MuniLand: California Residential Water Conservation Effort Exceed Mandate

At the beginning of July California released data on its water conservation efforts.  It is reported that residential water consumption fell 28.9% in May, which is better than the 25% mandated reduction. The credit impacts from reduced water and waste water (W/WW) consumption should be limited in the mid-term.  Mid to large W/WW credits exhibit robust covenants, flexible financial capacity, strong capital positions and generally conservative management practices. Mid to large systems rank higher in our credit process than small systems because they are more robust operators and their service areas typically have median household incomes above the national average. System characteristics also measure asset condition.  Asset Condition is the useful life of fixed asset in years.  Low asset lifespans is a credit negative because it presents operating risks such as failing pipes or an inability to meet environmental regulations.  Systems that have delayed upgrades need capital infusions, which generally means more debt and rate increases. When new debt is issued, most often it is backed by a net revenue pledge and debt service covenants of greater than 1.1x coverage. While legal protection and covenants are important, our credit analysis is more vigorous.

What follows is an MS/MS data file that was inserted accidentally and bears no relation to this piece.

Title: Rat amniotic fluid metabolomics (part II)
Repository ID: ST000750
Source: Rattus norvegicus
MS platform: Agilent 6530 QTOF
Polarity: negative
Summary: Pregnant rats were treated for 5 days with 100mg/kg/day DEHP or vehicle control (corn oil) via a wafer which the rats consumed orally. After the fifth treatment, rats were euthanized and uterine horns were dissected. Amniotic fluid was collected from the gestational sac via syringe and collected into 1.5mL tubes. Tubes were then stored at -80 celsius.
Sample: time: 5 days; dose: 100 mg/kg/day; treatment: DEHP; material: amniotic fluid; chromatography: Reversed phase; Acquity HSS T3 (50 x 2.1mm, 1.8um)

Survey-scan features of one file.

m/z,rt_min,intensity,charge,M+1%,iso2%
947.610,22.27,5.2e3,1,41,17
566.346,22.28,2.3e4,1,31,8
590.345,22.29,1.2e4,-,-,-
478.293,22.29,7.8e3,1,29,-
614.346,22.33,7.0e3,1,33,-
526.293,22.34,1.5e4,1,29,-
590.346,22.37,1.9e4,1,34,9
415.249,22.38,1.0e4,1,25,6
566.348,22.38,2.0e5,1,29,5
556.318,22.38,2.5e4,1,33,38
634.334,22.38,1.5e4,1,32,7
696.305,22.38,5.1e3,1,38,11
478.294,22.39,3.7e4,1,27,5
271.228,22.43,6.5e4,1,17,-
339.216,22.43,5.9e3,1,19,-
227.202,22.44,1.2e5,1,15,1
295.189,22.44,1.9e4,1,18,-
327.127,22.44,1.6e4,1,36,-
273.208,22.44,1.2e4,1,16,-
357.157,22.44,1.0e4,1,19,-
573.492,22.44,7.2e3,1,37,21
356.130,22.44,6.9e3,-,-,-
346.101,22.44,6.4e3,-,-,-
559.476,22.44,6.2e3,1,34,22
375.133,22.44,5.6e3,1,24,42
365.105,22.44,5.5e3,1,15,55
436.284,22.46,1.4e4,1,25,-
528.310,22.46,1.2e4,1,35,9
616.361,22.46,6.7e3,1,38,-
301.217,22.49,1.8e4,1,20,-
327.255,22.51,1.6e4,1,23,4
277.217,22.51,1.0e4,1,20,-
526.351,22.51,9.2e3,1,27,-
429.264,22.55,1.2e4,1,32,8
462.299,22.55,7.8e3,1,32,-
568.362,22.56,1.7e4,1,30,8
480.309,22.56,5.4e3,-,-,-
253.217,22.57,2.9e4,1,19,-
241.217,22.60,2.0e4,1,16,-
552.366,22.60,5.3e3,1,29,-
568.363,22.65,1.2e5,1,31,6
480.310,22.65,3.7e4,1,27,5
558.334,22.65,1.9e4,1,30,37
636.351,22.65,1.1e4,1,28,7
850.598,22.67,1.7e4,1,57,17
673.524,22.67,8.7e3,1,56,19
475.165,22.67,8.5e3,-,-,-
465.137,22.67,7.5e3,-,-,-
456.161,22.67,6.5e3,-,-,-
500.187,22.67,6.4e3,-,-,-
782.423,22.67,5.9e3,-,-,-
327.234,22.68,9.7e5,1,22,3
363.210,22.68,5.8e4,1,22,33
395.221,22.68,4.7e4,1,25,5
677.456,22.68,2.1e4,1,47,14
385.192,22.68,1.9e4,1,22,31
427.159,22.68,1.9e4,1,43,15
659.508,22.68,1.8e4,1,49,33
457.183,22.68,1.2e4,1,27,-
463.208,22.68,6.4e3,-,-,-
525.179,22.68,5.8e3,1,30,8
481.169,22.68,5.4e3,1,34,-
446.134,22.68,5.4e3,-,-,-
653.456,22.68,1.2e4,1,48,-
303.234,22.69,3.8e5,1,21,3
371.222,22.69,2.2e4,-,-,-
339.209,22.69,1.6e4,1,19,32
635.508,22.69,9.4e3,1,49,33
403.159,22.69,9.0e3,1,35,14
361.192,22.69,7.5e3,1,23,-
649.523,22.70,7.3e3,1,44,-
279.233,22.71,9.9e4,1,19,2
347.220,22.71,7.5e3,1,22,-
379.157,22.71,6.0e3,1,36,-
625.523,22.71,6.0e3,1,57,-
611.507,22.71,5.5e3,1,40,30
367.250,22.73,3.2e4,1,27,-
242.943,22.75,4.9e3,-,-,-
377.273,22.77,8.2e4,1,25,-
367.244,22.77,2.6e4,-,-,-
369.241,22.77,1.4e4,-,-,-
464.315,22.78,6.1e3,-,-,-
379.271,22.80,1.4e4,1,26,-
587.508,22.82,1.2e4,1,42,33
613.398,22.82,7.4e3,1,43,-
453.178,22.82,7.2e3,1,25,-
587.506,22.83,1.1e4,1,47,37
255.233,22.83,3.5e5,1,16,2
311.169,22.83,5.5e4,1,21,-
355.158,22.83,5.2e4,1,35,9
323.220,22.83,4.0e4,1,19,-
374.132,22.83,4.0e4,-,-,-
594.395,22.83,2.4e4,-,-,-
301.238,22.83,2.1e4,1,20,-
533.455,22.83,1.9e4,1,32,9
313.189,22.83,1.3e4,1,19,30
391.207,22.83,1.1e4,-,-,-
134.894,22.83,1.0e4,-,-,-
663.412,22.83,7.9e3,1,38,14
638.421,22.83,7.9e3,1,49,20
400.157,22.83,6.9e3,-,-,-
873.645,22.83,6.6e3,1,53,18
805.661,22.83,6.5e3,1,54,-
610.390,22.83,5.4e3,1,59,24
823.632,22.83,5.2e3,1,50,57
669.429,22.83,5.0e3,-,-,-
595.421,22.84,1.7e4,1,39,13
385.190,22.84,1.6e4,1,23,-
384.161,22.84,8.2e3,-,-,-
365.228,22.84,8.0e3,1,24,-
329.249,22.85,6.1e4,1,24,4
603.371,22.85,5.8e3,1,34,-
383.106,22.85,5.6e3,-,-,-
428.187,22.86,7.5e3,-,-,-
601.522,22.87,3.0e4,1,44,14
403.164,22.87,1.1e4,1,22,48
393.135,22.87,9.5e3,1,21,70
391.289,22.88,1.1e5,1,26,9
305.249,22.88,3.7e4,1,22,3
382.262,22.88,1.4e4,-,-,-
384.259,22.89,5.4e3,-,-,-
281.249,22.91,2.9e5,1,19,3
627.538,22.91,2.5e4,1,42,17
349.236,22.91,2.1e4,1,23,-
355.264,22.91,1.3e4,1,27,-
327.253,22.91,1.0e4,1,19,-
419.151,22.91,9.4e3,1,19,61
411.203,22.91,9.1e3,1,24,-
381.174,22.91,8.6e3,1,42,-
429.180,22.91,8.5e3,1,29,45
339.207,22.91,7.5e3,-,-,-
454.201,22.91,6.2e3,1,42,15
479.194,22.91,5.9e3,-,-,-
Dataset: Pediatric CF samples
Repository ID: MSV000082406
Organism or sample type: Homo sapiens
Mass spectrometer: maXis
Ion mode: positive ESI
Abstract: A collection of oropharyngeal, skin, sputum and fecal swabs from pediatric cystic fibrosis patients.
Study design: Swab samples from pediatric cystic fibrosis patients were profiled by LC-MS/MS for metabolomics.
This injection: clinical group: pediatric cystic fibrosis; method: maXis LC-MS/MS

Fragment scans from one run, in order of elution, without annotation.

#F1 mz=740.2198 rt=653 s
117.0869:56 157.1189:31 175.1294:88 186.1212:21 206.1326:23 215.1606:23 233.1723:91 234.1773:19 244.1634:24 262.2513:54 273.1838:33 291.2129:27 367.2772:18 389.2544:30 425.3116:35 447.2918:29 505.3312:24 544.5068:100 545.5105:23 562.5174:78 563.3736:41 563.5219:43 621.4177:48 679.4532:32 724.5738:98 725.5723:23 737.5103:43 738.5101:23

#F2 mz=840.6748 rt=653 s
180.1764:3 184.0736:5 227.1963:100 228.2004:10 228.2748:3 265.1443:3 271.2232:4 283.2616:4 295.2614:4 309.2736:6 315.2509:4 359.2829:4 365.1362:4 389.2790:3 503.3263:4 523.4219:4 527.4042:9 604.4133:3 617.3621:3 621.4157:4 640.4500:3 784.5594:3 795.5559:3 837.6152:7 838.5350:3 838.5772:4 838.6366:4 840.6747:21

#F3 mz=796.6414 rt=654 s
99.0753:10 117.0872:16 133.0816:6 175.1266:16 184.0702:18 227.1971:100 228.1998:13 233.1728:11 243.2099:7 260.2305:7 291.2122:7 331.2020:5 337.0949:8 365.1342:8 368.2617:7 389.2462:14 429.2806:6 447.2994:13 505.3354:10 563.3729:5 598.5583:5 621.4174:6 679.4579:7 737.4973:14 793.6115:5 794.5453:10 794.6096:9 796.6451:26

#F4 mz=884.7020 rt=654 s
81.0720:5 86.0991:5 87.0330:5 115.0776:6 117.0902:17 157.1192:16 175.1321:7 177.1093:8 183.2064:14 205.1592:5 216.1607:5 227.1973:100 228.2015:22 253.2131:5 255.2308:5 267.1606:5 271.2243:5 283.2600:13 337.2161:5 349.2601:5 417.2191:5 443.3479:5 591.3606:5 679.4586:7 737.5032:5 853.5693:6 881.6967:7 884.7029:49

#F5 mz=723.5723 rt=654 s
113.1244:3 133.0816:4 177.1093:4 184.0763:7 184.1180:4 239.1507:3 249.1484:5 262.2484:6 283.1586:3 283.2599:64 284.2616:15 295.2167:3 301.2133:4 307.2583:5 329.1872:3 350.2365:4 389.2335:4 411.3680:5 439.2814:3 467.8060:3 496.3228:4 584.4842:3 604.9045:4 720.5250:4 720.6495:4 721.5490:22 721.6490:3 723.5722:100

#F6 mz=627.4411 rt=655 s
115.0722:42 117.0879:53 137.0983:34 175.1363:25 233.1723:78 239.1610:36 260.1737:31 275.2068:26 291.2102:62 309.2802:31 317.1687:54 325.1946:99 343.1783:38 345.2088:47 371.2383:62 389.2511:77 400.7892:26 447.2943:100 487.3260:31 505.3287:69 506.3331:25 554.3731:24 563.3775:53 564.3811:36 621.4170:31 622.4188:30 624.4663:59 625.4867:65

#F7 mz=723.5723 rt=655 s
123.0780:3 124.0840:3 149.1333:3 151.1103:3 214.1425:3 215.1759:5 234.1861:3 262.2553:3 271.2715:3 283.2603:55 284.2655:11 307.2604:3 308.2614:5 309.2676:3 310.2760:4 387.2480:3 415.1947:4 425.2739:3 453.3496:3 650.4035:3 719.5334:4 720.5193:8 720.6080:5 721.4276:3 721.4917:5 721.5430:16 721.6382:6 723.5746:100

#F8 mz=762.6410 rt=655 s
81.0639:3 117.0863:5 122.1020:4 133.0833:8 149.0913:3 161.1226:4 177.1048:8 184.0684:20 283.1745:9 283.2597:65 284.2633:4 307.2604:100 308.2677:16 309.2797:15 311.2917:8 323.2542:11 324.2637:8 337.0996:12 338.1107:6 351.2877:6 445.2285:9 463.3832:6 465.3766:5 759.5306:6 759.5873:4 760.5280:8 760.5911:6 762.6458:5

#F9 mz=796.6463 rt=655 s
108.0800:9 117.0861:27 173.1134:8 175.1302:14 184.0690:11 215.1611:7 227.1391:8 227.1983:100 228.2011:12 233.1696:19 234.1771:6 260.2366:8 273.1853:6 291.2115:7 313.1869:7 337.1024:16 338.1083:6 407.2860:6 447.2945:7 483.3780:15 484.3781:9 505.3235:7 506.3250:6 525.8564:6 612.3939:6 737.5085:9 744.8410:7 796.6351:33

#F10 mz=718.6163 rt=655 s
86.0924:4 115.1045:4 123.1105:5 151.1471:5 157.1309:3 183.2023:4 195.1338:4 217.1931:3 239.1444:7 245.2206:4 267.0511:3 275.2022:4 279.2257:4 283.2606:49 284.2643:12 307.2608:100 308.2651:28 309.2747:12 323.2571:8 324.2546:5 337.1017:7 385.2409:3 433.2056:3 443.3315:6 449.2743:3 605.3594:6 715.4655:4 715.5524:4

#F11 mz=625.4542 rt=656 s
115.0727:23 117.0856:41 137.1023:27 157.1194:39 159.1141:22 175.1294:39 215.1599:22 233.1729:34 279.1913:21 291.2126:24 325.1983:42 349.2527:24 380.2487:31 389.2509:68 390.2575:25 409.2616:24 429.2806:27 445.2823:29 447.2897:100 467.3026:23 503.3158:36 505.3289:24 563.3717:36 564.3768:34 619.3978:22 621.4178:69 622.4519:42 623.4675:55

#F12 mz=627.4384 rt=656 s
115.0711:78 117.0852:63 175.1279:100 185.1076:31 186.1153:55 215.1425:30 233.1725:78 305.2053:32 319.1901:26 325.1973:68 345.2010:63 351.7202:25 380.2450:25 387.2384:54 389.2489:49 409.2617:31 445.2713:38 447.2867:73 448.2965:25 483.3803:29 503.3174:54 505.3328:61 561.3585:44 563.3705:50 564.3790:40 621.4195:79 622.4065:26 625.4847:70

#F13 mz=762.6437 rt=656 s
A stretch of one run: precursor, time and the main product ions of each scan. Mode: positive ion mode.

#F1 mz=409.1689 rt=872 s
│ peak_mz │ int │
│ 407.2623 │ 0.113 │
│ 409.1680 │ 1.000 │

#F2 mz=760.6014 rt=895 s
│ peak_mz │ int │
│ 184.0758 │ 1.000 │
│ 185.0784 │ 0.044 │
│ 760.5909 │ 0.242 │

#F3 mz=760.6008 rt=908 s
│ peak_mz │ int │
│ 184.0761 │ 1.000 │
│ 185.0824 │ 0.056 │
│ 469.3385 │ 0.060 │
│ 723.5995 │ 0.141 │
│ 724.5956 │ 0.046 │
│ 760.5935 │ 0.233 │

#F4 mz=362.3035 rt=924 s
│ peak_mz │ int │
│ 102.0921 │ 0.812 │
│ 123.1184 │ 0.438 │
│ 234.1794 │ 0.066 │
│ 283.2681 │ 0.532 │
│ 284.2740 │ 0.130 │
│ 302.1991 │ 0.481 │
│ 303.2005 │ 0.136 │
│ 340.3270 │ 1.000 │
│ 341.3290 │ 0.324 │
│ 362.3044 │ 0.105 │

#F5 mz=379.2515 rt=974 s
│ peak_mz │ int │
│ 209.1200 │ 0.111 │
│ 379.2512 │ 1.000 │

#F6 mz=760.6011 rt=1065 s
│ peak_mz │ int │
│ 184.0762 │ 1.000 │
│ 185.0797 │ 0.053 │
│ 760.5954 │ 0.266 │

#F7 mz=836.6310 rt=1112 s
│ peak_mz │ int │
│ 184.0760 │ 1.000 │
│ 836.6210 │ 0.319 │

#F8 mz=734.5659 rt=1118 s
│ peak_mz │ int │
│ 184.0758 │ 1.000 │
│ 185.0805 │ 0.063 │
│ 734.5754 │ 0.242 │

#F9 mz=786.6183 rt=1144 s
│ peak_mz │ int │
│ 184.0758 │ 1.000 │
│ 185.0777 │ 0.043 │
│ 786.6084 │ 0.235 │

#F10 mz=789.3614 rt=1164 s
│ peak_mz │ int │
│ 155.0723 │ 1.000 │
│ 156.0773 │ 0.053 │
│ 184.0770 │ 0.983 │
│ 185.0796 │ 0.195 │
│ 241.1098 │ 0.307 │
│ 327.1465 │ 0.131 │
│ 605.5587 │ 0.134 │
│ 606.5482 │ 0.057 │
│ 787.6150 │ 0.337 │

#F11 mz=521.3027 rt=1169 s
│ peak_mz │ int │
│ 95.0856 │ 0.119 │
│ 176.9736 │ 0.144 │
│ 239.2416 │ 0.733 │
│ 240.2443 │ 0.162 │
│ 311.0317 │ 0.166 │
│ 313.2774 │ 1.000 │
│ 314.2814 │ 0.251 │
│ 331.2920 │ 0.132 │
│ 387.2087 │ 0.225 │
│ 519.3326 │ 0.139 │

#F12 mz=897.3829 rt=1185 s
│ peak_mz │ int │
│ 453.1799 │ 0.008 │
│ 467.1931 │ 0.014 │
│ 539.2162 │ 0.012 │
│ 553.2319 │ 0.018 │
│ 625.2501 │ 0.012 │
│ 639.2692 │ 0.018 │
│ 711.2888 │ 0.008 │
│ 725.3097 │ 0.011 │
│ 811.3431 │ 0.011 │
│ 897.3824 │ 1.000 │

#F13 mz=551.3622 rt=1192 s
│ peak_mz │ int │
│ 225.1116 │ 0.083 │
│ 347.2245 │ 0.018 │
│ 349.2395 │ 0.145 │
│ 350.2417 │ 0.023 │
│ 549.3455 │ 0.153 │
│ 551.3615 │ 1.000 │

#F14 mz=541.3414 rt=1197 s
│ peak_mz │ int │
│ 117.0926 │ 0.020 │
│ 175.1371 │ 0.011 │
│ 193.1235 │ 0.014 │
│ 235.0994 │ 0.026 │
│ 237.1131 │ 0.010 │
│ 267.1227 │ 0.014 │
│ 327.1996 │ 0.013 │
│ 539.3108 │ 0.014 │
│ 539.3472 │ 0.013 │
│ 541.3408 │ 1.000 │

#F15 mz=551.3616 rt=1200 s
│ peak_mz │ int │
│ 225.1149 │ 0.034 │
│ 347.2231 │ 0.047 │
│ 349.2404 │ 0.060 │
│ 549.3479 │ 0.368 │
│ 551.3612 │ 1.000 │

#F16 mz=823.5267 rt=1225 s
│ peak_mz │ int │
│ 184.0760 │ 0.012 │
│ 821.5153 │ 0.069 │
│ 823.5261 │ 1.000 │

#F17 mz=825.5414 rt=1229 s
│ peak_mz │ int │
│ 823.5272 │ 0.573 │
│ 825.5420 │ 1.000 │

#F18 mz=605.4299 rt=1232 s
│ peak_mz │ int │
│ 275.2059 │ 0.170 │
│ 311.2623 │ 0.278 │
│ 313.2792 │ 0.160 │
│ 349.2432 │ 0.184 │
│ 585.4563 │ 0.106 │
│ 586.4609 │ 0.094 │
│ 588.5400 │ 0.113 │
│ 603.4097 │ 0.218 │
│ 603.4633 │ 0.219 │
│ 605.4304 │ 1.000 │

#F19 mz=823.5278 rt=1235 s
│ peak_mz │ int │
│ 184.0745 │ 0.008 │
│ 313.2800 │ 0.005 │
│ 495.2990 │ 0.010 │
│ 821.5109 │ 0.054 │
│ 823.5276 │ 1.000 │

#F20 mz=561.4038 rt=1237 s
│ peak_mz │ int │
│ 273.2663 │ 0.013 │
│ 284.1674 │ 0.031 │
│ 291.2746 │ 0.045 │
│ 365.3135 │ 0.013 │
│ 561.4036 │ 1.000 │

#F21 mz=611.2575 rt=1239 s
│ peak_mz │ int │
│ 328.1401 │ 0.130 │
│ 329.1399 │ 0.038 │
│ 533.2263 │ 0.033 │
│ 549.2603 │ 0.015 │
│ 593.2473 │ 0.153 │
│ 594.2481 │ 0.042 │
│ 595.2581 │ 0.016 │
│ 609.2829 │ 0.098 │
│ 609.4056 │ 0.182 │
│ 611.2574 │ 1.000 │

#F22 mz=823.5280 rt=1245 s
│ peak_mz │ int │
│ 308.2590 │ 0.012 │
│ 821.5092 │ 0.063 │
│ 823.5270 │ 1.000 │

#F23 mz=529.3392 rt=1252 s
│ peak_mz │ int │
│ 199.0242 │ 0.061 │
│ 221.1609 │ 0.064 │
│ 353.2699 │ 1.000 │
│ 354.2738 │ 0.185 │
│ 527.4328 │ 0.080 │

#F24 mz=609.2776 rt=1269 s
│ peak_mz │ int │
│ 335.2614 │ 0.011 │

California W/WW credits also exhibit significant financial capacity. The drought and conservation efforts have reduced water consumption, which means less sewage needs treatment and revenues fall.  Debt service coverage ratios are calculated on net system revenue basis (net of maintenance and operating cost).  Coverage ratios can be relatively stable even as revenues fall because maintenance and operating (M/O) costs fall as well.  For example, between FY’13 and FY’12, when water usage began to fall, San Diego Sewer M/O costs dropped 5.7% while revenue from charges for services only fell 2.3%. W/WW credits have significant financial flexibility to maintain pledged coverage ratios in the face of falling consumption. The question then turns to, what if all the efficiency gains are captured and revenues continue to fall due to reduced consumption?  In this event, prices can be increased to cover the fixed costs so that minimum debt service coverage ratios are met.  So while CA residences are reducing water use their water bills could still increase. In all, the drought conditions in California are projected to get worse before they get better but the good news is W/WW credits should maintain their position as a high credit quality municipal sector for clients in our California specific municipal strategy. 

Source: SNWAM Research